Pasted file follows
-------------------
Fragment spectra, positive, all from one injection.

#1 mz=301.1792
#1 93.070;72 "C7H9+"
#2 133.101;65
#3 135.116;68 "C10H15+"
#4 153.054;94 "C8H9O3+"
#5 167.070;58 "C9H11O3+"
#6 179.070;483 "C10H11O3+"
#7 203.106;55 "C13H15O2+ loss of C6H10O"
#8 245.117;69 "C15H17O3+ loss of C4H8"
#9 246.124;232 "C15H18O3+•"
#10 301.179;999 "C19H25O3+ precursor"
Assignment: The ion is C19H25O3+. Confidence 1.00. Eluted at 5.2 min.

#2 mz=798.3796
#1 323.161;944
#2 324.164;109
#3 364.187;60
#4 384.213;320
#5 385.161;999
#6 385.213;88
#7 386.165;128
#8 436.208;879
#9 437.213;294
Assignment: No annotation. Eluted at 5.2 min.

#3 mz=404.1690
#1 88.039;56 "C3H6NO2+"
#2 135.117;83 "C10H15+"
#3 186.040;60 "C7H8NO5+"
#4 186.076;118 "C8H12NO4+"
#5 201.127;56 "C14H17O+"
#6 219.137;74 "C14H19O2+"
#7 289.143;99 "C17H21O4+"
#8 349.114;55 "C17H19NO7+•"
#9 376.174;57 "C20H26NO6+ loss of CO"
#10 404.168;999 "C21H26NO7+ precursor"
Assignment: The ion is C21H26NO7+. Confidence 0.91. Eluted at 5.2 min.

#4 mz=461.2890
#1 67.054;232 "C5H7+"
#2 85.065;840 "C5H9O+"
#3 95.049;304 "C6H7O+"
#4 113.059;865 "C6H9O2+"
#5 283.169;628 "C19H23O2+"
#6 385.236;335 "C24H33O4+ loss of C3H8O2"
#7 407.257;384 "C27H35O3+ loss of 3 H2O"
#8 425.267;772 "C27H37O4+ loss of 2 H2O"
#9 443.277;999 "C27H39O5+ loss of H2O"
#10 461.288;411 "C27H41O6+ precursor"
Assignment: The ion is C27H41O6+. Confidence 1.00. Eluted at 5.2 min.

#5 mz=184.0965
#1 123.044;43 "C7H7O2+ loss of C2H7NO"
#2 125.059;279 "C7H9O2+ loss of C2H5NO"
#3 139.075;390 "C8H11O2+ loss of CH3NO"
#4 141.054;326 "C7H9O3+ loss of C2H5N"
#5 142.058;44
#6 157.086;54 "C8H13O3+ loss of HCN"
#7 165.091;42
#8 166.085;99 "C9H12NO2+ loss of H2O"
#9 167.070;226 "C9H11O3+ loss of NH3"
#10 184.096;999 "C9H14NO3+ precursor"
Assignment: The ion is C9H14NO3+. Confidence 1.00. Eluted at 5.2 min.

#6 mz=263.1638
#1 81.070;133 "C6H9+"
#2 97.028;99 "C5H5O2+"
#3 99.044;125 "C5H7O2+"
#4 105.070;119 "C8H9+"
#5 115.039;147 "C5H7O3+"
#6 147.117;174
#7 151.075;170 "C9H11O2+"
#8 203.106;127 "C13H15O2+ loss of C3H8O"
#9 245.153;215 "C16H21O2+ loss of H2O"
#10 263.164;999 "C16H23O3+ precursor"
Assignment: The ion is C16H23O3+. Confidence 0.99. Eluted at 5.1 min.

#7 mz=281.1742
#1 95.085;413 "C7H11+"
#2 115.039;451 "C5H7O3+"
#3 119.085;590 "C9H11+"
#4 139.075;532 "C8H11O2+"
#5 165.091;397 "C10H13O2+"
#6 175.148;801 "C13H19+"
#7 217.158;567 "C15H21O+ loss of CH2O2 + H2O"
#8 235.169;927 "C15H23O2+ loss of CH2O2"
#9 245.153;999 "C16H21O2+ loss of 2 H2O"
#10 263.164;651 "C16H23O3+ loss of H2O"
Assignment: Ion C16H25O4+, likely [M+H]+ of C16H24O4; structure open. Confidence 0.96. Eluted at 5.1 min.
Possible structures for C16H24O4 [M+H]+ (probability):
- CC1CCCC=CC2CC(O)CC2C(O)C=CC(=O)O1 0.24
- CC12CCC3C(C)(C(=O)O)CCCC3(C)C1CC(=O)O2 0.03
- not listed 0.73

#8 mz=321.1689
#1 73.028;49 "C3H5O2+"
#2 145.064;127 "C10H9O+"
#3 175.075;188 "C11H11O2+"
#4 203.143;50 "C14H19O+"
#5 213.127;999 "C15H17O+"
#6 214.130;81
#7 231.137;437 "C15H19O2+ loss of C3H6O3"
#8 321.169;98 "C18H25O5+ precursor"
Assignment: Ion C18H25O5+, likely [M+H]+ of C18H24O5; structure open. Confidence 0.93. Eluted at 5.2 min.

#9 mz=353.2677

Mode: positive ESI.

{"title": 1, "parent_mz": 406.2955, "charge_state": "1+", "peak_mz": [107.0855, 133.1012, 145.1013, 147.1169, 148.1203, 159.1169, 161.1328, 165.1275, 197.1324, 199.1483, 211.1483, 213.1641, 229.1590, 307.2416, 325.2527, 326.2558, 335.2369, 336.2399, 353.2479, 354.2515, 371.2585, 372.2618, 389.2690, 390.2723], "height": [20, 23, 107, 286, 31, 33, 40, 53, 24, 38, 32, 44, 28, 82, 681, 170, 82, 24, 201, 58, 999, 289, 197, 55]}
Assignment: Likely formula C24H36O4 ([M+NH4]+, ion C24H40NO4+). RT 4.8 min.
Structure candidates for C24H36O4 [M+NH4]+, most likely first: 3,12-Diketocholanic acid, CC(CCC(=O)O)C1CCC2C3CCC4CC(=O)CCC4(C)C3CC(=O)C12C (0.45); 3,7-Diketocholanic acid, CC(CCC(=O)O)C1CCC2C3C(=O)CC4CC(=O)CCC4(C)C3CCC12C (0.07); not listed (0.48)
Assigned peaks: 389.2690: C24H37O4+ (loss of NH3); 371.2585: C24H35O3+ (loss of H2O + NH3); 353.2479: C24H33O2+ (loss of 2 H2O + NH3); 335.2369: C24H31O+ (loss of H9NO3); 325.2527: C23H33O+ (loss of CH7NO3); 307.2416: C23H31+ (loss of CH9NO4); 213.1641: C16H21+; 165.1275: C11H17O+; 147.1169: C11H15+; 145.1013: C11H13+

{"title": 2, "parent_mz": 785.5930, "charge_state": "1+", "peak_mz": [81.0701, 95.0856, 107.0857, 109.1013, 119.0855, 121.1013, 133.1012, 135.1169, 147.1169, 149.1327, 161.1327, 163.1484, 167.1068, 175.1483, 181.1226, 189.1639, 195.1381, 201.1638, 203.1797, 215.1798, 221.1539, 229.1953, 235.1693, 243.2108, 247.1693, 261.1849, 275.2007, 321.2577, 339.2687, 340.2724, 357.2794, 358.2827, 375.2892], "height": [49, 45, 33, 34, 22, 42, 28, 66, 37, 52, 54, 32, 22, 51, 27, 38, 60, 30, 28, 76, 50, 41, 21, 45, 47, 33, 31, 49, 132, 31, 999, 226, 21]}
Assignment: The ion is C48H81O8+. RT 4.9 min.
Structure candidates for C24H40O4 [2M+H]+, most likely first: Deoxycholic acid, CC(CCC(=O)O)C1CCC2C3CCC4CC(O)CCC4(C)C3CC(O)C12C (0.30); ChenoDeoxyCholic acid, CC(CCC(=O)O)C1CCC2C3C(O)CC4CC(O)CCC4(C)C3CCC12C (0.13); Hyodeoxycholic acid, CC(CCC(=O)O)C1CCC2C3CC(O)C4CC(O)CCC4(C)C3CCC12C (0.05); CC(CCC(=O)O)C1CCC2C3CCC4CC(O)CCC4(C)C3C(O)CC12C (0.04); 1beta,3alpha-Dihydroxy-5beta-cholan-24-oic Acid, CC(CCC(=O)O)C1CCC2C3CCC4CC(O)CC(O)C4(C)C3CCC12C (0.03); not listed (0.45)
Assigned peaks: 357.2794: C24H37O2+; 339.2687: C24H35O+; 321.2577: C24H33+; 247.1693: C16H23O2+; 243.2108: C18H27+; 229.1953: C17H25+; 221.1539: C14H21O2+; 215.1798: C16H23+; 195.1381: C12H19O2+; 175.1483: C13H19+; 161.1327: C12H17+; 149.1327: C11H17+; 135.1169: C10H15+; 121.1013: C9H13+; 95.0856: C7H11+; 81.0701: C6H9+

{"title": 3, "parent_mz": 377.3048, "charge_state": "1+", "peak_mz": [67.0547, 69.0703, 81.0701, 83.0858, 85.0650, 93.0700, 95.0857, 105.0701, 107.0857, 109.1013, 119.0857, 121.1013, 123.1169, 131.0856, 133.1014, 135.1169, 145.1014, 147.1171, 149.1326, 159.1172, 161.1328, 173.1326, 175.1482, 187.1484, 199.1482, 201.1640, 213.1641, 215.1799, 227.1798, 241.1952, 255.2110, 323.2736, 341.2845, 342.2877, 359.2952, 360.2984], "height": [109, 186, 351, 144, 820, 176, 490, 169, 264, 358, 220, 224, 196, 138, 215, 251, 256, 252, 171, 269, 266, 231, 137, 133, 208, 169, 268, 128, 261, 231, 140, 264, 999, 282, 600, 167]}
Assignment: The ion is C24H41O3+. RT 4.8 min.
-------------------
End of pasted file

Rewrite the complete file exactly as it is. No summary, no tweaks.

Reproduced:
Fragment spectra, positive, all from one injection.

#1 mz=301.1792
#1 93.070;72 "C7H9+"
#2 133.101;65
#3 135.116;68 "C10H15+"
#4 153.054;94 "C8H9O3+"
#5 167.070;58 "C9H11O3+"
#6 179.070;483 "C10H11O3+"
#7 203.106;55 "C13H15O2+ loss of C6H10O"
#8 245.117;69 "C15H17O3+ loss of C4H8"
#9 246.124;232 "C15H18O3+•"
#10 301.179;999 "C19H25O3+ precursor"
Assignment: The ion is C19H25O3+. Confidence 1.00. Eluted at 5.2 min.

#2 mz=798.3796
#1 323.161;944
#2 324.164;109
#3 364.187;60
#4 384.213;320
#5 385.161;999
#6 385.213;88
#7 386.165;128
#8 436.208;879
#9 437.213;294
Assignment: No annotation. Eluted at 5.2 min.

#3 mz=404.1690
#1 88.039;56 "C3H6NO2+"
#2 135.117;83 "C10H15+"
#3 186.040;60 "C7H8NO5+"
#4 186.076;118 "C8H12NO4+"
#5 201.127;56 "C14H17O+"
#6 219.137;74 "C14H19O2+"
#7 289.143;99 "C17H21O4+"
#8 349.114;55 "C17H19NO7+•"
#9 376.174;57 "C20H26NO6+ loss of CO"
#10 404.168;999 "C21H26NO7+ precursor"
Assignment: The ion is C21H26NO7+. Confidence 0.91. Eluted at 5.2 min.

#4 mz=461.2890
#1 67.054;232 "C5H7+"
#2 85.065;840 "C5H9O+"
#3 95.049;304 "C6H7O+"
#4 113.059;865 "C6H9O2+"
#5 283.169;628 "C19H23O2+"
#6 385.236;335 "C24H33O4+ loss of C3H8O2"
#7 407.257;384 "C27H35O3+ loss of 3 H2O"
#8 425.267;772 "C27H37O4+ loss of 2 H2O"
#9 443.277;999 "C27H39O5+ loss of H2O"
#10 461.288;411 "C27H41O6+ precursor"
Assignment: The ion is C27H41O6+. Confidence 1.00. Eluted at 5.2 min.

#5 mz=184.0965
#1 123.044;43 "C7H7O2+ loss of C2H7NO"
#2 125.059;279 "C7H9O2+ loss of C2H5NO"
#3 139.075;390 "C8H11O2+ loss of CH3NO"
#4 141.054;326 "C7H9O3+ loss of C2H5N"
#5 142.058;44
#6 157.086;54 "C8H13O3+ loss of HCN"
#7 165.091;42
#8 166.085;99 "C9H12NO2+ loss of H2O"
#9 167.070;226 "C9H11O3+ loss of NH3"
#10 184.096;999 "C9H14NO3+ precursor"
Assignment: The ion is C9H14NO3+. Confidence 1.00. Eluted at 5.2 min.

#6 mz=263.1638
#1 81.070;133 "C6H9+"
#2 97.028;99 "C5H5O2+"
#3 99.044;125 "C5H7O2+"
#4 105.070;119 "C8H9+"
#5 115.039;147 "C5H7O3+"
#6 147.117;174
#7 151.075;170 "C9H11O2+"
#8 203.106;127 "C13H15O2+ loss of C3H8O"
#9 245.153;215 "C16H21O2+ loss of H2O"
#10 263.164;999 "C16H23O3+ precursor"
Assignment: The ion is C16H23O3+. Confidence 0.99. Eluted at 5.1 min.

#7 mz=281.1742
#1 95.085;413 "C7H11+"
#2 115.039;451 "C5H7O3+"
#3 119.085;590 "C9H11+"
#4 139.075;532 "C8H11O2+"
#5 165.091;397 "C10H13O2+"
#6 175.148;801 "C13H19+"
#7 217.158;567 "C15H21O+ loss of CH2O2 + H2O"
#8 235.169;927 "C15H23O2+ loss of CH2O2"
#9 245.153;999 "C16H21O2+ loss of 2 H2O"
#10 263.164;651 "C16H23O3+ loss of H2O"
Assignment: Ion C16H25O4+, likely [M+H]+ of C16H24O4; structure open. Confidence 0.96. Eluted at 5.1 min.
Possible structures for C16H24O4 [M+H]+ (probability):
- CC1CCCC=CC2CC(O)CC2C(O)C=CC(=O)O1 0.24
- CC12CCC3C(C)(C(=O)O)CCCC3(C)C1CC(=O)O2 0.03
- not listed 0.73

#8 mz=321.1689
#1 73.028;49 "C3H5O2+"
#2 145.064;127 "C10H9O+"
#3 175.075;188 "C11H11O2+"
#4 203.143;50 "C14H19O+"
#5 213.127;999 "C15H17O+"
#6 214.130;81
#7 231.137;437 "C15H19O2+ loss of C3H6O3"
#8 321.169;98 "C18H25O5+ precursor"
Assignment: Ion C18H25O5+, likely [M+H]+ of C18H24O5; structure open. Confidence 0.93. Eluted at 5.2 min.

#9 mz=353.2677

Mode: positive ESI.

{"title": 1, "parent_mz": 406.2955, "charge_state": "1+", "peak_mz": [107.0855, 133.1012, 145.1013, 147.1169, 148.1203, 159.1169, 161.1328, 165.1275, 197.1324, 199.1483, 211.1483, 213.1641, 229.1590, 307.2416, 325.2527, 326.2558, 335.2369, 336.2399, 353.2479, 354.2515, 371.2585, 372.2618, 389.2690, 390.2723], "height": [20, 23, 107, 286, 31, 33, 40, 53, 24, 38, 32, 44, 28, 82, 681, 170, 82, 24, 201, 58, 999, 289, 197, 55]}
Assignment: Likely formula C24H36O4 ([M+NH4]+, ion C24H40NO4+). RT 4.8 min.
Structure candidates for C24H36O4 [M+NH4]+, most likely first: 3,12-Diketocholanic acid, CC(CCC(=O)O)C1CCC2C3CCC4CC(=O)CCC4(C)C3CC(=O)C12C (0.45); 3,7-Diketocholanic acid, CC(CCC(=O)O)C1CCC2C3C(=O)CC4CC(=O)CCC4(C)C3CCC12C (0.07); not listed (0.48)
Assigned peaks: 389.2690: C24H37O4+ (loss of NH3); 371.2585: C24H35O3+ (loss of H2O + NH3); 353.2479: C24H33O2+ (loss of 2 H2O + NH3); 335.2369: C24H31O+ (loss of H9NO3); 325.2527: C23H33O+ (loss of CH7NO3); 307.2416: C23H31+ (loss of CH9NO4); 213.1641: C16H21+; 165.1275: C11H17O+; 147.1169: C11H15+; 145.1013: C11H13+

{"title": 2, "parent_mz": 785.5930, "charge_state": "1+", "peak_mz": [81.0701, 95.0856, 107.0857, 109.1013, 119.0855, 121.1013, 133.1012, 135.1169, 147.1169, 149.1327, 161.1327, 163.1484, 167.1068, 175.1483, 181.1226, 189.1639, 195.1381, 201.1638, 203.1797, 215.1798, 221.1539, 229.1953, 235.1693, 243.2108, 247.1693, 261.1849, 275.2007, 321.2577, 339.2687, 340.2724, 357.2794, 358.2827, 375.2892], "height": [49, 45, 33, 34, 22, 42, 28, 66, 37, 52, 54, 32, 22, 51, 27, 38, 60, 30, 28, 76, 50, 41, 21, 45, 47, 33, 31, 49, 132, 31, 999, 226, 21]}
Assignment: The ion is C48H81O8+. RT 4.9 min.
Structure candidates for C24H40O4 [2M+H]+, most likely first: Deoxycholic acid, CC(CCC(=O)O)C1CCC2C3CCC4CC(O)CCC4(C)C3CC(O)C12C (0.30); ChenoDeoxyCholic acid, CC(CCC(=O)O)C1CCC2C3C(O)CC4CC(O)CCC4(C)C3CCC12C (0.13); Hyodeoxycholic acid, CC(CCC(=O)O)C1CCC2C3CC(O)C4CC(O)CCC4(C)C3CCC12C (0.05); CC(CCC(=O)O)C1CCC2C3CCC4CC(O)CCC4(C)C3C(O)CC12C (0.04); 1beta,3alpha-Dihydroxy-5beta-cholan-24-oic Acid, CC(CCC(=O)O)C1CCC2C3CCC4CC(O)CC(O)C4(C)C3CCC12C (0.03); not listed (0.45)
Assigned peaks: 357.2794: C24H37O2+; 339.2687: C24H35O+; 321.2577: C24H33+; 247.1693: C16H23O2+; 243.2108: C18H27+; 229.1953: C17H25+; 221.1539: C14H21O2+; 215.1798: C16H23+; 195.1381: C12H19O2+; 175.1483: C13H19+; 161.1327: C12H17+; 149.1327: C11H17+; 135.1169: C10H15+; 121.1013: C9H13+; 95.0856: C7H11+; 81.0701: C6H9+

{"title": 3, "parent_mz": 377.3048, "charge_state": "1+", "peak_mz": [67.0547, 69.0703, 81.0701, 83.0858, 85.0650, 93.0700, 95.0857, 105.0701, 107.0857, 109.1013, 119.0857, 121.1013, 123.1169, 131.0856, 133.1014, 135.1169, 145.1014, 147.1171, 149.1326, 159.1172, 161.1328, 173.1326, 175.1482, 187.1484, 199.1482, 201.1640, 213.1641, 215.1799, 227.1798, 241.1952, 255.2110, 323.2736, 341.2845, 342.2877, 359.2952, 360.2984], "height": [109, 186, 351, 144, 820, 176, 490, 169, 264, 358, 220, 224, 196, 138, 215, 251, 256, 252, 171, 269, 266, 231, 137, 133, 208, 169, 268, 128, 261, 231, 140, 264, 999, 282, 600, 167]}
Assignment: The ion is C24H41O3+. RT 4.8 min.